4. Fire Code Rating

Multifamily properties are held to a different safety standards than single family homes, especially for fire safety. Smart locks must meet the same fire safety requirements as other building materials. Unfortunately, this doesn’t always happen.

Building materials used in multifamily construction– including walls, doors, and locks– must receive a fire resistance rating from an objective research group like Underwriters Labratory (UL). Fire resistance rating is defined by how long a material can survive against direct flames.

In California, for example, most interior walls have a fire-resistance rating of one or two hours. The door assemblies (including the locks) on those walls must be 60-90 minutes.

Many smart locks, even those regularly used in multifamily properties, do not meet the fire safety requirements in most states. This is not only a safety issue, but a regulatory concern depending on your state building code. Make sure the smart lock you choose meets your area’s fire code.

Top Smart Locks for Multifamily

After reviewing dozens of smart locks for apartments on the market, only a few met all the requirements we outlined above: Schlage Smart Control & NDE Network locks, Latch and Yale Assure locks.

Schlage Smart Control and Latch Smart Lock

Two locks that meet the requirements for multifamily properties are the Schlage Smart Control (left) and Latch access control system (right).

 

Schlage Control Mobile Enabled Smart Lock

Schlage has been building locks for 90 years. The Smart Control lock is specifically designed for multifamily properties, giving both residents and property managers the control they need.

Schlage works with dozens of access control companies, along with smart apartment management platforms like Homebase, to give property managers more choice. Properties can mix and match Schlage locks as needed to fit their needs.

The Schlage Smart Control lock is priced by order, but developers can choose from hundreds of design combinations and features.

Latch

Latch is a newcomer to the lock world. Founded in 2014, Latch offers an entire access control system for multifamily buildings, including smart locks for units and exterior doors.

Latch locks start at $299 for just the deadbolt and $399 for the single lock setup.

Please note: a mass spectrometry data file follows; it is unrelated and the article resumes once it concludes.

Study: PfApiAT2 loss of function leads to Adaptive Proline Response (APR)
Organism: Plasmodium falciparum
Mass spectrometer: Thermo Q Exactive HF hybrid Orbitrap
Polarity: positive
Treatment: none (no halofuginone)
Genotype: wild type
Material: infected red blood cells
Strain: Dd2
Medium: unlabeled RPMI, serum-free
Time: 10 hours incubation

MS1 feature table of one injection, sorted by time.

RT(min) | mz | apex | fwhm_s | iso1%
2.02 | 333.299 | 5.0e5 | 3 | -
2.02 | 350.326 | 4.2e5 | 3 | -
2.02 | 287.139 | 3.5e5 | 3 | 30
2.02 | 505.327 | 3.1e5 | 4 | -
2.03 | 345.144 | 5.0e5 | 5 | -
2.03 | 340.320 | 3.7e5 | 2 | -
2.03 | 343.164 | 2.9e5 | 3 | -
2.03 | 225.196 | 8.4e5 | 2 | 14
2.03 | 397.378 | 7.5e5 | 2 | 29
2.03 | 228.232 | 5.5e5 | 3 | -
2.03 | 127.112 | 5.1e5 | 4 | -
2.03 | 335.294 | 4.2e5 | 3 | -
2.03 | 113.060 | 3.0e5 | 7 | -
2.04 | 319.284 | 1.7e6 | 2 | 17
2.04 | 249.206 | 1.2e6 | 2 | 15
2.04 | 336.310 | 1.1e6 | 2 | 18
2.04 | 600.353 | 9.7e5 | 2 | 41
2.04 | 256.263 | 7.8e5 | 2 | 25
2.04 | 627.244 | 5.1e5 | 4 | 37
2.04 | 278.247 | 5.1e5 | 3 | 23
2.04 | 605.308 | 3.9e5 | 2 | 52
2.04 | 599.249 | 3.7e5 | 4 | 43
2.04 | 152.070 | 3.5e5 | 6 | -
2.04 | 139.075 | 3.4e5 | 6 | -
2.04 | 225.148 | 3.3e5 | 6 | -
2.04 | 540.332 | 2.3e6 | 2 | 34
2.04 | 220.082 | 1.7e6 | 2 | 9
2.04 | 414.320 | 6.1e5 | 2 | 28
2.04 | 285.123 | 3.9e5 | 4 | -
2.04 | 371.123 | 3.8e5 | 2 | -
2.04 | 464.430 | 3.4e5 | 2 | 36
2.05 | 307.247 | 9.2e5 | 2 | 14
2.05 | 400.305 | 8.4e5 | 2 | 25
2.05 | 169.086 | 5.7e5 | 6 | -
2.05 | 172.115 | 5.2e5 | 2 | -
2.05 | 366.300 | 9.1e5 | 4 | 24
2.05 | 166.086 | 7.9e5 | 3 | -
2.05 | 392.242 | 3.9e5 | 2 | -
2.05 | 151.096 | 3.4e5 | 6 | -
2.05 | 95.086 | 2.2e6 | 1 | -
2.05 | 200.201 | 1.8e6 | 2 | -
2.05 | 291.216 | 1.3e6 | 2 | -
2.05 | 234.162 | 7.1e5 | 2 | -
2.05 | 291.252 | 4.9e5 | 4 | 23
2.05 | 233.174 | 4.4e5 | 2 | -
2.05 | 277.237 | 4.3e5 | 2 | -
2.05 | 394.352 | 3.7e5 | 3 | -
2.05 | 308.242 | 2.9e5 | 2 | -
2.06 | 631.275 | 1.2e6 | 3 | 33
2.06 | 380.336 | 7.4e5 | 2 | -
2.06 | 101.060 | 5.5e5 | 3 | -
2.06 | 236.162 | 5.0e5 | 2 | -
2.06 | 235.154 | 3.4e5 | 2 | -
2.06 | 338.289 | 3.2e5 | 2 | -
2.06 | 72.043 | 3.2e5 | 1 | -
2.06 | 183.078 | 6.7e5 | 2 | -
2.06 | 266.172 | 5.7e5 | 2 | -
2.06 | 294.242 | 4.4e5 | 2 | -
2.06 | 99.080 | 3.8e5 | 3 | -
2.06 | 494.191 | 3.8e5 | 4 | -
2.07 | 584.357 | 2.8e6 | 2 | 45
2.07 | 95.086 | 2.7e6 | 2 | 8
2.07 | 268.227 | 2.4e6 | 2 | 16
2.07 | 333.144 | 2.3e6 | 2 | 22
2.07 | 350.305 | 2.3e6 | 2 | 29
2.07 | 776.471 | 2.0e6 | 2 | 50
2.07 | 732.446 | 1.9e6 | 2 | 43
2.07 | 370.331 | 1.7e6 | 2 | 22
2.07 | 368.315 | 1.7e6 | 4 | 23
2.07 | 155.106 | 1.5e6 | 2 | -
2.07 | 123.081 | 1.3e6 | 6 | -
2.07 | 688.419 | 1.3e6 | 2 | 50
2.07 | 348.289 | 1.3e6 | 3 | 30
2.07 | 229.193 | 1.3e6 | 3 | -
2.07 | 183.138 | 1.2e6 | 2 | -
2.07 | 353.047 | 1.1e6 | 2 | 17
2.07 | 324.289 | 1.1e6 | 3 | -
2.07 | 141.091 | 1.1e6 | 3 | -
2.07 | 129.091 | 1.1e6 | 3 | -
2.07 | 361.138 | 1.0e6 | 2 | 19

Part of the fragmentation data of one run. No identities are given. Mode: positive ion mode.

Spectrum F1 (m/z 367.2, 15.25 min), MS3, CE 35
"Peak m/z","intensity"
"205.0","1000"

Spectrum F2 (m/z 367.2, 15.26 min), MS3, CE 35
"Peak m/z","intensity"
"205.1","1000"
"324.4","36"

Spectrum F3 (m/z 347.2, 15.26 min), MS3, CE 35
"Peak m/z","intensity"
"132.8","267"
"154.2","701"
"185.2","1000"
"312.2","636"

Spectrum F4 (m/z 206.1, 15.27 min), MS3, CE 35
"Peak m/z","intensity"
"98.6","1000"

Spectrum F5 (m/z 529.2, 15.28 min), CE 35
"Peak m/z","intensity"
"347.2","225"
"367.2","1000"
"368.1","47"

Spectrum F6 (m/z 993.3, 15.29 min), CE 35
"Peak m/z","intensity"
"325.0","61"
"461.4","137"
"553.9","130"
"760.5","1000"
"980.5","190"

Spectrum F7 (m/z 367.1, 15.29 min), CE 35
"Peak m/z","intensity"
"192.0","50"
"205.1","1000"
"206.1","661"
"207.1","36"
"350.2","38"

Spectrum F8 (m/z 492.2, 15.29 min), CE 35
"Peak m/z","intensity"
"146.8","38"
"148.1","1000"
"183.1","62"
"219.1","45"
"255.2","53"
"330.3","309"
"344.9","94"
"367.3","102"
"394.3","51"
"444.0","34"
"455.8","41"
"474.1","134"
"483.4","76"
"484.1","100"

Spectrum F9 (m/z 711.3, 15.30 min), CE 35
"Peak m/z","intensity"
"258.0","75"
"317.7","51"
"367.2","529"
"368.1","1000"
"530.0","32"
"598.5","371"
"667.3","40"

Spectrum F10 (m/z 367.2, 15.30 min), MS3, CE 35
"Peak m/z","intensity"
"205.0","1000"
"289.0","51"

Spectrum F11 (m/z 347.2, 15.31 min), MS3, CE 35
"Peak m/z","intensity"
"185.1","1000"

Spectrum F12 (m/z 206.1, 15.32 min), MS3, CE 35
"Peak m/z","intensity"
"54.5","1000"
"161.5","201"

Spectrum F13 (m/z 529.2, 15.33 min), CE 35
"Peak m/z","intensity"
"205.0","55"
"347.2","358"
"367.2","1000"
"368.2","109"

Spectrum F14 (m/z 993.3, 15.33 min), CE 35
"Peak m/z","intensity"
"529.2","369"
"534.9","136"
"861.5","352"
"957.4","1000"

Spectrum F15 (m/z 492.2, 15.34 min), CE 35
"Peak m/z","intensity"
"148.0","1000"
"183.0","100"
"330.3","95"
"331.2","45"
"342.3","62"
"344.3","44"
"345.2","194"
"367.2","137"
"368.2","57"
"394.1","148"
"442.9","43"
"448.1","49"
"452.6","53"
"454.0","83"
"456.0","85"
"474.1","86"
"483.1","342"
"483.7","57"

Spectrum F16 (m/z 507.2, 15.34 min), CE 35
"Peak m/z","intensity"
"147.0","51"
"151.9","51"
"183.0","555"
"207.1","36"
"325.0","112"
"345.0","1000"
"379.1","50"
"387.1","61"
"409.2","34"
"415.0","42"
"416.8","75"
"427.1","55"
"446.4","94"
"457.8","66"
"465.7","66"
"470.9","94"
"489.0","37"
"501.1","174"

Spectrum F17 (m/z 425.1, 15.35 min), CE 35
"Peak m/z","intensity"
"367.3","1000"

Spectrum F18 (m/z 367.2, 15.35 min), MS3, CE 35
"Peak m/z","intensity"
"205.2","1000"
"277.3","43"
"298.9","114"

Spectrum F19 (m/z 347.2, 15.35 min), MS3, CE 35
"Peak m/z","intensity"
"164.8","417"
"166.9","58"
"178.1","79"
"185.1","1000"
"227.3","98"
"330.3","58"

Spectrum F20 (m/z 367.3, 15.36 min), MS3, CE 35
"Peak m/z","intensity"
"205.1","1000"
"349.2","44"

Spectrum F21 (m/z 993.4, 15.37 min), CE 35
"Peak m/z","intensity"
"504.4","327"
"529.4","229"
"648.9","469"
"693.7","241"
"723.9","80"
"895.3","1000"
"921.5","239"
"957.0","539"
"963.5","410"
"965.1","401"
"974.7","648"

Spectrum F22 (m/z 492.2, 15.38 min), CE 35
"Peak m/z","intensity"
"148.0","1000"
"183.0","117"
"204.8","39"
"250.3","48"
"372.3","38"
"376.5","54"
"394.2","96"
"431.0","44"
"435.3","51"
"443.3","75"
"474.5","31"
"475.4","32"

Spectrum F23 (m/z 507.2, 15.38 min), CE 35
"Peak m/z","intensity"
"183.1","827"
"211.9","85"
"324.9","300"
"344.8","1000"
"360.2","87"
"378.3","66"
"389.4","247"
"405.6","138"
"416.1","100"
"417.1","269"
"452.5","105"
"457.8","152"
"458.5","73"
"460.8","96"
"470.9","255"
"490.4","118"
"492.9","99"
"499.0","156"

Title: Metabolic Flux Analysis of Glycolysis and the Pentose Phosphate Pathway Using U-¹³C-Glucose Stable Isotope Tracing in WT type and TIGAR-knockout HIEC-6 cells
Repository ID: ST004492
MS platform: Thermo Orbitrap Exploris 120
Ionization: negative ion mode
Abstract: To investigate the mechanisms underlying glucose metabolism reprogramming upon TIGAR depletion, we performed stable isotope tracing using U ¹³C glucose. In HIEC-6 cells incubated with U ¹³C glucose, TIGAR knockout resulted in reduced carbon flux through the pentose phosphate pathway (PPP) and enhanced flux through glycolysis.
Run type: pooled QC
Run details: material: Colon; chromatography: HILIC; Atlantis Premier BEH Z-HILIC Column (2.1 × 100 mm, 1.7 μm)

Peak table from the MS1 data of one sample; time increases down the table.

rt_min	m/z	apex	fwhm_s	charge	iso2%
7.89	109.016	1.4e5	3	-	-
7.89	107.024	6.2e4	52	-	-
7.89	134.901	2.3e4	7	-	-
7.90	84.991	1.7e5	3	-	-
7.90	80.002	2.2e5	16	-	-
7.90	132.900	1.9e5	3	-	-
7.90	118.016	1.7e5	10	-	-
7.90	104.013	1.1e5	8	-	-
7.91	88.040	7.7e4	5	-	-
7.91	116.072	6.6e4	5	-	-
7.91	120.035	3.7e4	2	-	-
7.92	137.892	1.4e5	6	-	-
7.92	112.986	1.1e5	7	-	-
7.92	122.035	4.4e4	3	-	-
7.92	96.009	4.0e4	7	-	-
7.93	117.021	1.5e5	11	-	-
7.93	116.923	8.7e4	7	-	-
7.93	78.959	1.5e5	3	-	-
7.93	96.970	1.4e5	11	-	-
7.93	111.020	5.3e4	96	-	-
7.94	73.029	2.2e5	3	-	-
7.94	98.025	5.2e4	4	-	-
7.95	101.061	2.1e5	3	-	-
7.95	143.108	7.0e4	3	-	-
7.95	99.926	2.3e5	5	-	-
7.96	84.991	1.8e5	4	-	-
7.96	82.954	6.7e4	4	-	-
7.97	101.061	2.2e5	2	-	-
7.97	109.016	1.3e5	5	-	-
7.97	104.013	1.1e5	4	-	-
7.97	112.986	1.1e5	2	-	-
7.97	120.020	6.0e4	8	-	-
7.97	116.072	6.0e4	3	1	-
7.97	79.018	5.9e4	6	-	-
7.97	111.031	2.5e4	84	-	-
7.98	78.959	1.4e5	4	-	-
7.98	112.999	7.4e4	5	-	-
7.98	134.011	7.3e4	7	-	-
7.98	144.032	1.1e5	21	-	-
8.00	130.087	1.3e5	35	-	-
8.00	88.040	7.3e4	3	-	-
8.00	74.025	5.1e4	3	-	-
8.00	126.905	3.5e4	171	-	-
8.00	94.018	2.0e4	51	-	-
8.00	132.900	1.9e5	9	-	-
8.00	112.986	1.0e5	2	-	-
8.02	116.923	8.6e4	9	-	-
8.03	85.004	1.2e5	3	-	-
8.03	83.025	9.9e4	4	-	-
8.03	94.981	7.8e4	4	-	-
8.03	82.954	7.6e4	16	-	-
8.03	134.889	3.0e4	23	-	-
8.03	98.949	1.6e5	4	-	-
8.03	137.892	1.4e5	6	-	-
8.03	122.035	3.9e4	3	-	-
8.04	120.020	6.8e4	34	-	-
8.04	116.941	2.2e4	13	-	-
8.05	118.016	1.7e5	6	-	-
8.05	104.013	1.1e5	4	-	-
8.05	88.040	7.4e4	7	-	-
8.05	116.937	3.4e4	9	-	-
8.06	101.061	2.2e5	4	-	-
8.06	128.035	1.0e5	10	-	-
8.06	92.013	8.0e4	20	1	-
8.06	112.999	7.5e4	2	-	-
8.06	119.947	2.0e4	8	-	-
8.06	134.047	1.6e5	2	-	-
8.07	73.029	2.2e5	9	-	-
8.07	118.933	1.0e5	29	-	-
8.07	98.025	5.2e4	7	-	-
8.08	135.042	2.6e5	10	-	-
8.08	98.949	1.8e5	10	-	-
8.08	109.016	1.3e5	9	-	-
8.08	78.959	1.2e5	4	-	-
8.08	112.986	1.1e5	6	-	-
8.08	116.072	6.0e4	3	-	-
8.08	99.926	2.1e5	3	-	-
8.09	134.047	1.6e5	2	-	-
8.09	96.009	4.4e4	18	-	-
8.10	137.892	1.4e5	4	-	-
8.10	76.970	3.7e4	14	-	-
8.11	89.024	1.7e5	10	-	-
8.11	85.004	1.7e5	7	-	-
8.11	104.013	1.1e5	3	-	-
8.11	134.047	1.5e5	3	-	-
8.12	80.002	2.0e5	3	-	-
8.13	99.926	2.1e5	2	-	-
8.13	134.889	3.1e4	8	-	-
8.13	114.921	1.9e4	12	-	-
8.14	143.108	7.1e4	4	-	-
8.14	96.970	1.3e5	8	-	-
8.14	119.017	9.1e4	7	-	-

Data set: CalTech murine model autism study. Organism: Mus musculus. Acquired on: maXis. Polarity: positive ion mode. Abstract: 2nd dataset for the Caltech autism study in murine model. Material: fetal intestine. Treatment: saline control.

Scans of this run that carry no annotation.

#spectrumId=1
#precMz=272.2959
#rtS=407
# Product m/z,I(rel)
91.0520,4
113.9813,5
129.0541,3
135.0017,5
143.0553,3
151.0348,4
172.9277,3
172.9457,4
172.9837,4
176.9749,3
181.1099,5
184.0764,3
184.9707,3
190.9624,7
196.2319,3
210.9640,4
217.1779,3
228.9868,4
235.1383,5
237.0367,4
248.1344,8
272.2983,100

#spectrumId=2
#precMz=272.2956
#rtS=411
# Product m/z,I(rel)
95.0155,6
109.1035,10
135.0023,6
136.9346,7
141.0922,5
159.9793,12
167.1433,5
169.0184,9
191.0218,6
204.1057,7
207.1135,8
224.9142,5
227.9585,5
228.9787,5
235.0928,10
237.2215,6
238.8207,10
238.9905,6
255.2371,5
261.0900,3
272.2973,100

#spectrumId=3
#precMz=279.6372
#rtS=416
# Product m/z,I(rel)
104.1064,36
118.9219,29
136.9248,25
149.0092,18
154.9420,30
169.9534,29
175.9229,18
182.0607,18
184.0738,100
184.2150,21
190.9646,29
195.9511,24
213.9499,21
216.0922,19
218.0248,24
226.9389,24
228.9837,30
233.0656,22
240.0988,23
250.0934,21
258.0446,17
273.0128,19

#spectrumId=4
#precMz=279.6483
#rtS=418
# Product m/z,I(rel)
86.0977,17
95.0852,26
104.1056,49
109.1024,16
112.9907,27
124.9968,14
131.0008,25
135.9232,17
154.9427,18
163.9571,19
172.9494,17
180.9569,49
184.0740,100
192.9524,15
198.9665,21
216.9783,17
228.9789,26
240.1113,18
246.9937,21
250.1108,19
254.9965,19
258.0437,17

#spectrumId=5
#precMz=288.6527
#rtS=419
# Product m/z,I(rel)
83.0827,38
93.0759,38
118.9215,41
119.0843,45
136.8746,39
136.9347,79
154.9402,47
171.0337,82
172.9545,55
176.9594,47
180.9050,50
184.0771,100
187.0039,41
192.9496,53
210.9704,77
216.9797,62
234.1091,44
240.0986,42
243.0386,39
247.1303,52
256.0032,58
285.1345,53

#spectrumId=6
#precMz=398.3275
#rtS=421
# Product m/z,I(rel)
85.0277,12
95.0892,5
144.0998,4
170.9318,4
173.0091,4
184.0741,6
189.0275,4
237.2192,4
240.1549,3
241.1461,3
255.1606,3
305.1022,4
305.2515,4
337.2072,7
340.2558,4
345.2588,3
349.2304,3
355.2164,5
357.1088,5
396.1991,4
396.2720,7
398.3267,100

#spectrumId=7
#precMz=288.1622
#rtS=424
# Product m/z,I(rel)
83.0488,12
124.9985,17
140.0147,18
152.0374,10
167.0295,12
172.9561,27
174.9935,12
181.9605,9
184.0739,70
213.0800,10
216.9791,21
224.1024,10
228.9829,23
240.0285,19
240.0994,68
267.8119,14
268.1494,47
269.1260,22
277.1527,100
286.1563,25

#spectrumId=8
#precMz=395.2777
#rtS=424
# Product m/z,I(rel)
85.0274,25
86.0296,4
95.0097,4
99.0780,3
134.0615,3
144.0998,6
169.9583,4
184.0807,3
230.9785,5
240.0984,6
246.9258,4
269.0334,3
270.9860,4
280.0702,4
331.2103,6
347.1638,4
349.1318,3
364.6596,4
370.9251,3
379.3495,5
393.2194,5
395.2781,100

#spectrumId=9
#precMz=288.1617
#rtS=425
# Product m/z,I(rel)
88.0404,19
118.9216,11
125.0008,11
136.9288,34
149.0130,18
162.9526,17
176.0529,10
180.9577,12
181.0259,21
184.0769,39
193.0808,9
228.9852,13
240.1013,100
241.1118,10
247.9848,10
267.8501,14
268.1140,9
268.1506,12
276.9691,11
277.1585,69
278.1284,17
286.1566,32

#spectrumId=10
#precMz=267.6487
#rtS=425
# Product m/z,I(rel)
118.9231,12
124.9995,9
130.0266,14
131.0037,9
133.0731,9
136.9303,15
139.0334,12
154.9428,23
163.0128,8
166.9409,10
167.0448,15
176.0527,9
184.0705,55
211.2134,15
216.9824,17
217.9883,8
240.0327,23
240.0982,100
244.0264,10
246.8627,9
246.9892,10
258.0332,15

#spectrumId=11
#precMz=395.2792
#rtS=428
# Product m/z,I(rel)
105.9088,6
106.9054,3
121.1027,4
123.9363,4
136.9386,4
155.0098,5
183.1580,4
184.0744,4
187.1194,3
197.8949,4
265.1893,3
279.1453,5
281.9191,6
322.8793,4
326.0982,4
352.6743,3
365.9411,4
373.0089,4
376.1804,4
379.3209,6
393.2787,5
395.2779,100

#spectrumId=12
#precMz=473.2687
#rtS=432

Schlage NDE Networked Wireless Lock

We mentioned the well-known Schlage and their Control Smart Lock above, which work well in many multifamily designs. Schlage NDE locks can be completely keyless and can work on their own or in complement with the Control Smart Lock.

Offering many of the same networking options, the NDE especially excels with card and Bluetooth access – pairing well for community doors in multifamily properties.

The Schlage NDE lock is also priced by order, but developers can choose from hundreds of design combinations and features.

Yale Assure Lock

Yale has a long history in the lock world, and have more recently looked at adding on smart technology to their products. These smart locks feature a keypad that allow resident or guest to enter access code.

It should be noted that Yale limits their integrations to access control systems, guiding users to their young Yale Accentra platform.

Pricing for Yale Assure locks vary based on the selected feature set.

What’s your pick?

Smart locks open up a world of opportunities for your community (pun intended). Whichever smart lock you choose, make sure it meets the needs of both your residents and your staff. As more multifamily smart locks hit the market, refer back to this checklist to ensure they meet the bare necessities for your community.


Homebase brings the smart apartment experience to new build and retrofit multifamily with trusted technology that delivers intuitive building access control with smart locks, automation of property management, new revenue with property-wide WiFi, and IoT technology amenities residents enjoy. All completely installed and managed for the multifamily innovation leaders of this decade.

Bryan Larson

Author Bryan Larson